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Academic Affairs has new leader

Tom Sullivan is the new senior vice president and provost for Academic Affairs.

With state funding faltering and several top administrators leaving, the University needs someone with a fresh approach to get business done.

Tom Sullivan, new senior vice president and provost for Academic Affairs, said he is ready to make changes at the University.

Sullivan, who is responsible for overseeing all colleges and academic units outside the Academic Health Center on the Twin Cities campus, is in charge of faculty promotion, tenure and academic policy.

In his position since July, the previous Law School dean said many of his priorities are under way.

Changing the University

To get things done, Sullivan is overseeing a newly created committee with a mission to restructure the University.

The strategic planning committee – a group of faculty, administrators and staff that began meeting six weeks ago – is taking a hard look at the University’s quality level and working on a better process for identifying priorities, Sullivan said.

“I want the academic programs to drive the budget, not the budget drive the academic programs,” he said.

Sullivan said the committee will look at the University and see how it compares with other trends in higher education.

The committee will meet through the semester and present a report to the Board of Regents in February.

Although the committee is still in phase one, Sullivan said he is pleased with the group’s direction.

Professor and committee member Marvin Marshak said he hopes the committee’s work will form a broad consensus across campuses about what needs to change at the University.

“We need to be bold about it and say what we’re doing is important,” he said.

In order to make sweeping modifications, Marshak said, the whole University needs to be open to changes.

“This is a process not targeted at any one place,” he said. “If it does (target one place), then I think it fails,” he said.

The “not-in-my-backyard” syndrome that many University departments have needs to stop, he said.

“We have to confront the common opinion that the University has to change, but not my part,” Marshak said. “People have to see that the goal is so important, that even if their yard has to be dug up for a period of time, they have to live with that.”

The current state of the University is not acceptable, Marshak said. He is also chairman of the group’s faculty consultative subcommittee.

“The University will come to a point in a couple years where the money coming in for tuition will be more than money from the state,” he said. “There’s no reason to believe this will change anytime soon.”

Marshak said he sees why the committee’s work is important, although he doesn’t consider it fun.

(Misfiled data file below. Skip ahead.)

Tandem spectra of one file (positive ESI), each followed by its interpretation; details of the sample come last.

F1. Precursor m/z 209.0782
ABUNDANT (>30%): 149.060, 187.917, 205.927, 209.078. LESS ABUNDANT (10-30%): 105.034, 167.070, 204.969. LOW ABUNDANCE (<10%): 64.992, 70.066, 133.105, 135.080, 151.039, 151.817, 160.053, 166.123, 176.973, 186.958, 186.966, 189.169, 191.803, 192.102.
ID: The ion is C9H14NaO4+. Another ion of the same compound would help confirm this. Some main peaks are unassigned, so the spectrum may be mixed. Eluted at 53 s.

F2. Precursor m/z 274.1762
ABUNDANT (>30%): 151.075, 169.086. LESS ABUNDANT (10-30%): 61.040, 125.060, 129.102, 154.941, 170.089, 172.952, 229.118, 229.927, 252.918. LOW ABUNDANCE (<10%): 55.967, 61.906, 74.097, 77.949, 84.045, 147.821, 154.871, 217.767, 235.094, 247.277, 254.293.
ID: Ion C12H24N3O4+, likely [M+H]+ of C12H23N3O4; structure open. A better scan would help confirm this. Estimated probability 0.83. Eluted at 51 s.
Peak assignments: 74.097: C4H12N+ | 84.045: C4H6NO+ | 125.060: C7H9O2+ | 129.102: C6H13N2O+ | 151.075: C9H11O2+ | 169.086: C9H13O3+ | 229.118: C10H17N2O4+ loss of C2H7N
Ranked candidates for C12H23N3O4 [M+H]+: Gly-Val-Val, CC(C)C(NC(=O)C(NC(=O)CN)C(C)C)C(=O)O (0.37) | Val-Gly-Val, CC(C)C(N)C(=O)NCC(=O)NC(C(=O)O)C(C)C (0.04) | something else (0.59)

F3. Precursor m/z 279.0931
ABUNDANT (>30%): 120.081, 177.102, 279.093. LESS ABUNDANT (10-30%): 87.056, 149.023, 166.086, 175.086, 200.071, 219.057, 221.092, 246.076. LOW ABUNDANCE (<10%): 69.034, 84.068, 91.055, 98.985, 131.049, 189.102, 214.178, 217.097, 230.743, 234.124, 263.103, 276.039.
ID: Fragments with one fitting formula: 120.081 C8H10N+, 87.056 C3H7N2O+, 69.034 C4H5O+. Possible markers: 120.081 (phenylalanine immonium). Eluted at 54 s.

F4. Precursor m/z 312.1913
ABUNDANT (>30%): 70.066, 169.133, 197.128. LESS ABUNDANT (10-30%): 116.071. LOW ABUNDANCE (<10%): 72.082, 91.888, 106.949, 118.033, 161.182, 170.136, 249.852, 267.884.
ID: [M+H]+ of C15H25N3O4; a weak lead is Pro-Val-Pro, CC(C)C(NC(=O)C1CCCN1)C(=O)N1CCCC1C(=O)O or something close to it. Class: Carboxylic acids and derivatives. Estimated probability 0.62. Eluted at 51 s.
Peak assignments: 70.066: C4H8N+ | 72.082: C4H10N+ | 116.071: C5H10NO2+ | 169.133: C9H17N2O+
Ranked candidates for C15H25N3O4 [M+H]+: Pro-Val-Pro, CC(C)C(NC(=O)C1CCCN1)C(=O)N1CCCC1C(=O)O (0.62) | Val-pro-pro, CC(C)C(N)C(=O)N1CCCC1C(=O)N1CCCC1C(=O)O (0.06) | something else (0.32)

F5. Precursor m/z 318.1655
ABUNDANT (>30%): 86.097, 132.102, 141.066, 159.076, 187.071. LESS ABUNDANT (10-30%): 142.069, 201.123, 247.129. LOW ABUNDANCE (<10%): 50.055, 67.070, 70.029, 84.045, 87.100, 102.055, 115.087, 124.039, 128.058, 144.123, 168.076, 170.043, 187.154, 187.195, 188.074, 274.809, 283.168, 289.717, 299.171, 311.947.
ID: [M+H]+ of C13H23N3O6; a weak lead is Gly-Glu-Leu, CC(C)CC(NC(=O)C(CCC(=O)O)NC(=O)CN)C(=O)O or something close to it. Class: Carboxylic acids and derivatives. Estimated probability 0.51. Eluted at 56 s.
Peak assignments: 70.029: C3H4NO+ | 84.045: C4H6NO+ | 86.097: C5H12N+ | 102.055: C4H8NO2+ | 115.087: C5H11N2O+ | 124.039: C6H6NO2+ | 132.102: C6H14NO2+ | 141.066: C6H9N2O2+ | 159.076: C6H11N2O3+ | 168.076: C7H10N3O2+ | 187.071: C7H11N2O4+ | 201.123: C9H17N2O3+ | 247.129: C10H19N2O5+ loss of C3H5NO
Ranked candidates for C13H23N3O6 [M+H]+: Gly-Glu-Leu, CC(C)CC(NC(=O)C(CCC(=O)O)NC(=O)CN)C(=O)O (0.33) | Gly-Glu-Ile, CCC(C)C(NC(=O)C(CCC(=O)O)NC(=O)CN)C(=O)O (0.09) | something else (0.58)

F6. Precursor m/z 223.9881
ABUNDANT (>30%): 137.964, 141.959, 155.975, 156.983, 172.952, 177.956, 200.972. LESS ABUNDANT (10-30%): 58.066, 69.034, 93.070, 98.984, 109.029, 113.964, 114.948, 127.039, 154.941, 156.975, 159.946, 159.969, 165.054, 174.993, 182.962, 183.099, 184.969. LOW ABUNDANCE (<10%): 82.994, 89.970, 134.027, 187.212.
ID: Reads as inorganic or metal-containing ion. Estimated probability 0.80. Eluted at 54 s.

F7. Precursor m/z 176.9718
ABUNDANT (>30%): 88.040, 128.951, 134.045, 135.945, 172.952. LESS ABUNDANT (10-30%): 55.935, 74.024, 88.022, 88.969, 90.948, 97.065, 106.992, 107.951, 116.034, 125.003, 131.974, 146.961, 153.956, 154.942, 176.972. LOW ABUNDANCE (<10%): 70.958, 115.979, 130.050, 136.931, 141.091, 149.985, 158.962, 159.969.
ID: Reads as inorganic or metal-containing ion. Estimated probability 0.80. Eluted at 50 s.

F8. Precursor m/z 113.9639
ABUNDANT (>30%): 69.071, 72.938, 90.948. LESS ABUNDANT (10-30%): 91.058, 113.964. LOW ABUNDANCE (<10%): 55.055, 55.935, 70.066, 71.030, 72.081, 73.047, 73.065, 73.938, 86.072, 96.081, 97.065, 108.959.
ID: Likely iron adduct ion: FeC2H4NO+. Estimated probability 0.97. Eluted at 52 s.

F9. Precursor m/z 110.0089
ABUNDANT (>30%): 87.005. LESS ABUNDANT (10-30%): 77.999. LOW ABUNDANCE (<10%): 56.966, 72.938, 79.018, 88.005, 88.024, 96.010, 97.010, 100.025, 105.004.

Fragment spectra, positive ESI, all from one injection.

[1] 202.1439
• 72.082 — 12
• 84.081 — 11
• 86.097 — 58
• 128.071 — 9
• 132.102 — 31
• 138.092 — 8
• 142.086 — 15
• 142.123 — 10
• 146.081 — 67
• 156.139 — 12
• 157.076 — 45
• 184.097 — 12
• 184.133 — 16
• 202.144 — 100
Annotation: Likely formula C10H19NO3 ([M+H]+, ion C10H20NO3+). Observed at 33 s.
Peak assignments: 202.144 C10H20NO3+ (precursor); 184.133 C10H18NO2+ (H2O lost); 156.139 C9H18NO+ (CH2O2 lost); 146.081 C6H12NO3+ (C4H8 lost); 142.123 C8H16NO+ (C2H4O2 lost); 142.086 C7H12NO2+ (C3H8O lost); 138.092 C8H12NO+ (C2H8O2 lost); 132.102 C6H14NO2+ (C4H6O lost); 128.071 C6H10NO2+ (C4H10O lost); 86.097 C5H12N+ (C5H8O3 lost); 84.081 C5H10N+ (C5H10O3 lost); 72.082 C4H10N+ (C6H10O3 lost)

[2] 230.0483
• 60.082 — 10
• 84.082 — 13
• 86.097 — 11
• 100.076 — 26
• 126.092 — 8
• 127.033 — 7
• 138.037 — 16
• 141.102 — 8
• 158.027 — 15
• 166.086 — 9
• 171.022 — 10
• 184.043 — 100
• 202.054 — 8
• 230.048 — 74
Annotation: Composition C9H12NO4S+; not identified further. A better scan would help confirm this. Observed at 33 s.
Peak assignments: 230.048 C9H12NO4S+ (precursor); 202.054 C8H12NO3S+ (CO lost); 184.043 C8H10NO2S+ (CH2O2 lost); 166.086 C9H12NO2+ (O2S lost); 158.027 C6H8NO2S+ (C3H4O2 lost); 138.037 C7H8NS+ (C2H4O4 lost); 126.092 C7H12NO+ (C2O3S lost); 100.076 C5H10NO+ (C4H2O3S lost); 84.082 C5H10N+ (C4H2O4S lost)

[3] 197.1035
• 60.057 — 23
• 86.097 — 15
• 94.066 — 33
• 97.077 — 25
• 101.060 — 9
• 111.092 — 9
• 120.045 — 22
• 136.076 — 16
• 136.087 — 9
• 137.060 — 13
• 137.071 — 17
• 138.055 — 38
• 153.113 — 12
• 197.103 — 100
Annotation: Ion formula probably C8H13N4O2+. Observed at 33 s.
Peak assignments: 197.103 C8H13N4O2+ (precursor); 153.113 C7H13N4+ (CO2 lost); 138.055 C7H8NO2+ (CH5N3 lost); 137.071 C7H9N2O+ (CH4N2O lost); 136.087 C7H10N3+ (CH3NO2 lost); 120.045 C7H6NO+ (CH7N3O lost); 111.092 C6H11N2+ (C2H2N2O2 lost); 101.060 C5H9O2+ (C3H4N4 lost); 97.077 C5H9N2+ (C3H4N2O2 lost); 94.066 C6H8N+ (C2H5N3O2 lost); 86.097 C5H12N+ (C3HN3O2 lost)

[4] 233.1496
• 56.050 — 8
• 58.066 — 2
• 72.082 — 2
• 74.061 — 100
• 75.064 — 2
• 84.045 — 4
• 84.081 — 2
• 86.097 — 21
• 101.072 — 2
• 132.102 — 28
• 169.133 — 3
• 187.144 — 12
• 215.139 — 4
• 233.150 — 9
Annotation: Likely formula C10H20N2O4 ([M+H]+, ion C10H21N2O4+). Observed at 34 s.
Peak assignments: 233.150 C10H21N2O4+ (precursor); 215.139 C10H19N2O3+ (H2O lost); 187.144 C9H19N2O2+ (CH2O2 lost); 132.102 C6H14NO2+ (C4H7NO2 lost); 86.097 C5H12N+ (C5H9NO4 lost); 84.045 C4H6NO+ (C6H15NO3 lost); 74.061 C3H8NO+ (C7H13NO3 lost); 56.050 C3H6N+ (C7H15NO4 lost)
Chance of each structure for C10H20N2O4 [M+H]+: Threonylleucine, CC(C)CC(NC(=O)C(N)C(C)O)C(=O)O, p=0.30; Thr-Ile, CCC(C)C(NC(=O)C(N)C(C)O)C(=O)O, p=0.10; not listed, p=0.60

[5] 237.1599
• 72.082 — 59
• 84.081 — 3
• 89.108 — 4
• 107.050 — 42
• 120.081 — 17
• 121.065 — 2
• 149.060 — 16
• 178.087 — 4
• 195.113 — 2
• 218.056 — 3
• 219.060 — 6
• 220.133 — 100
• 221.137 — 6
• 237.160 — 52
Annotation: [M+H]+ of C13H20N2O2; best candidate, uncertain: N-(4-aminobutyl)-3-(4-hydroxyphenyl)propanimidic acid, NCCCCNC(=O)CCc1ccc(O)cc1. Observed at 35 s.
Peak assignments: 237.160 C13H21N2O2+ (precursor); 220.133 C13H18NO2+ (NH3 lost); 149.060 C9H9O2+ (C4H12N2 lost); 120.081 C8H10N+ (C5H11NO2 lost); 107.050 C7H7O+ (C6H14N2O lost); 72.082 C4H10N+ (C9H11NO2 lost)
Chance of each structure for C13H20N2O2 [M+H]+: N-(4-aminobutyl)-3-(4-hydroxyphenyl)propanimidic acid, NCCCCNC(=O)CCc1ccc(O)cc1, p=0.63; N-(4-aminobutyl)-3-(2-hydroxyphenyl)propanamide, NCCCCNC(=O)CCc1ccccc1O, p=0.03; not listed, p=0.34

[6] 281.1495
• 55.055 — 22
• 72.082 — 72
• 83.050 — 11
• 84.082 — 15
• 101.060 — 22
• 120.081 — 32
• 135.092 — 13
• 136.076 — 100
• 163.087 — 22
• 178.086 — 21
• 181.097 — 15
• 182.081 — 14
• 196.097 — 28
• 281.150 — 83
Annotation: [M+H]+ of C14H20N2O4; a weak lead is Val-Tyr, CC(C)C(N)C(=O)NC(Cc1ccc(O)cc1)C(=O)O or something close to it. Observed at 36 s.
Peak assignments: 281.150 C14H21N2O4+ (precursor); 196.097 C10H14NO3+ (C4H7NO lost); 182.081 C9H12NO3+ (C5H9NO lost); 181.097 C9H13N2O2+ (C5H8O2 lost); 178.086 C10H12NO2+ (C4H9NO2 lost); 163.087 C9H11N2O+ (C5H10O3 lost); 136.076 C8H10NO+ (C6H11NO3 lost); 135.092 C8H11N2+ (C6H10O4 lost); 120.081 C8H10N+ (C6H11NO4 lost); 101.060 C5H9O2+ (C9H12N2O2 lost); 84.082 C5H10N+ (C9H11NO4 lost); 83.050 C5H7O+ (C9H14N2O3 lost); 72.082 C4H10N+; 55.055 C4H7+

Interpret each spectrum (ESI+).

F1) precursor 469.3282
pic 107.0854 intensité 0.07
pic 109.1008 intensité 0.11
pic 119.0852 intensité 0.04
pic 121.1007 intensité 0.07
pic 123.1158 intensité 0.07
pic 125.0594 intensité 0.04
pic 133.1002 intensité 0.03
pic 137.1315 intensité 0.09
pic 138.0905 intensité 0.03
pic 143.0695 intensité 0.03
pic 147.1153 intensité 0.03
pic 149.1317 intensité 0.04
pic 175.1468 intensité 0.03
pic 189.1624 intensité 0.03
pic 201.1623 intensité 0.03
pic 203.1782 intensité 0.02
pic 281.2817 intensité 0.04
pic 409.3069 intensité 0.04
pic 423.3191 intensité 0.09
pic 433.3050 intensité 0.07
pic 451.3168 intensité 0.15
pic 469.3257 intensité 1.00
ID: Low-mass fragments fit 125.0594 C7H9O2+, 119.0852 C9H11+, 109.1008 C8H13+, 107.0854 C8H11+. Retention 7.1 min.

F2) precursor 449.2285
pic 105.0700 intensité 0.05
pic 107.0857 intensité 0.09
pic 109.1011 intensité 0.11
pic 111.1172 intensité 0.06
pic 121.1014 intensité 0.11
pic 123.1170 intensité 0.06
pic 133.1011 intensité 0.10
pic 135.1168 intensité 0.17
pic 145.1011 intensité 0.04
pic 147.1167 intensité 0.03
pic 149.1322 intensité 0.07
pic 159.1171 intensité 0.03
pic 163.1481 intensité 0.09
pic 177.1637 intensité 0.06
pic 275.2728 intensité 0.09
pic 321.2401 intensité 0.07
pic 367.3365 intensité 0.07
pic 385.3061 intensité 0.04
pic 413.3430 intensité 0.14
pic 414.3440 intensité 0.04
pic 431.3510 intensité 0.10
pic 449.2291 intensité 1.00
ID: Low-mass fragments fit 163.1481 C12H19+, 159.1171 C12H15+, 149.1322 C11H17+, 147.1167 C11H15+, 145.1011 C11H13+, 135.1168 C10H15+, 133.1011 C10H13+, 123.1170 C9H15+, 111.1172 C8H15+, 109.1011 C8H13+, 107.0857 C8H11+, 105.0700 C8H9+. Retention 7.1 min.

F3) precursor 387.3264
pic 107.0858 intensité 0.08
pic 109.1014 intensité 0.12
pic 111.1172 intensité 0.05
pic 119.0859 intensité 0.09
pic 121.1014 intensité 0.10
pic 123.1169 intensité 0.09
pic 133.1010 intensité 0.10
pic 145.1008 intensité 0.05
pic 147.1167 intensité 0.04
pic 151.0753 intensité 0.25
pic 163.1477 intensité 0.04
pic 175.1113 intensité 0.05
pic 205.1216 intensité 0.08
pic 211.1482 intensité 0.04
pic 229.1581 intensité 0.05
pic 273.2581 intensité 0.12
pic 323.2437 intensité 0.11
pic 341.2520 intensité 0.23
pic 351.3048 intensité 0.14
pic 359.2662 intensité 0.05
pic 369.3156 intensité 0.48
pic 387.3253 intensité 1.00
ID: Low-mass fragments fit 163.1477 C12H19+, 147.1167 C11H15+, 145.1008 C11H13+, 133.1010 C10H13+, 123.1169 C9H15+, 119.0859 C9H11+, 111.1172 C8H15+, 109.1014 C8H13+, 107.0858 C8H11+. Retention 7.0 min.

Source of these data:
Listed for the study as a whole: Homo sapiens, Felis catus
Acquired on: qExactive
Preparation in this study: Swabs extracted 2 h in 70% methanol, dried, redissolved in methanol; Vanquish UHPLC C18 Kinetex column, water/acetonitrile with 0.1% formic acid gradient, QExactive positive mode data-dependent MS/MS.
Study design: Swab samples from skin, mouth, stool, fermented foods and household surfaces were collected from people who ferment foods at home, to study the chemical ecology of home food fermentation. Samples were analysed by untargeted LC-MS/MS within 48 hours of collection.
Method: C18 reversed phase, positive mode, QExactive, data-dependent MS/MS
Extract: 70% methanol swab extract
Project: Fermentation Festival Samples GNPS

“I’m not sure I’m excited about the committee, because it’s a little brain-numbing to sit through some of the discussions,” Marshak said. “But the process is very important and has to go carefully.”

Sometimes the group can go on for half an hour debating one word, Marshak said.

“After that, you look around and think, ‘I’m not sure I know more than I did half an hour ago,’ ” he said.

Sullivan’s experience

Marshak said he is confident Sullivan is the right person to spearhead these University-wide changes.

“I think the University needs to go through a major transformation, and Tom is the kind of analytical and thoughtful person who has the qualities to move this along,” Marshak said.

Sullivan’s legal experience is a big help to the committee, Marshak said.

“People on the committee can make mushy comments and Tom is able to take that and come out with something easily understandable, clear and concise,” Marshak said.

University President Bob Bruininks chose Sullivan when previous Provost Christine Maizar resigned this summer.

Before to his stint as dean of the University’s Law School, Sullivan was dean at the University of Arizona College of

Law and associate dean at Washington University in St. Louis. His first teaching position was at the University of Missouri-Columbia.

After graduating magna cum laude from the Indiana University law school in 1973, Sullivan started his law career practicing complex litigation in Washington and New York.

Sullivan said he always wanted to be a teacher and hopes to start teaching again at the University next year.

He has taught for 25 years, including every semester of his 14 years as an administrator, something that is rare, he said.

Sullivan is not teaching this year, but said he wishes he were.

“I love the connection with students – that’s the reason we’re here,” he said.

He said he wants to return to teaching at the Law School after being provost.

He said he has no ambitions of teaching elsewhere, even after last year’s sabbatical at the University of California-Berkeley.

“I am very much committed to the University of Minnesota,” he said.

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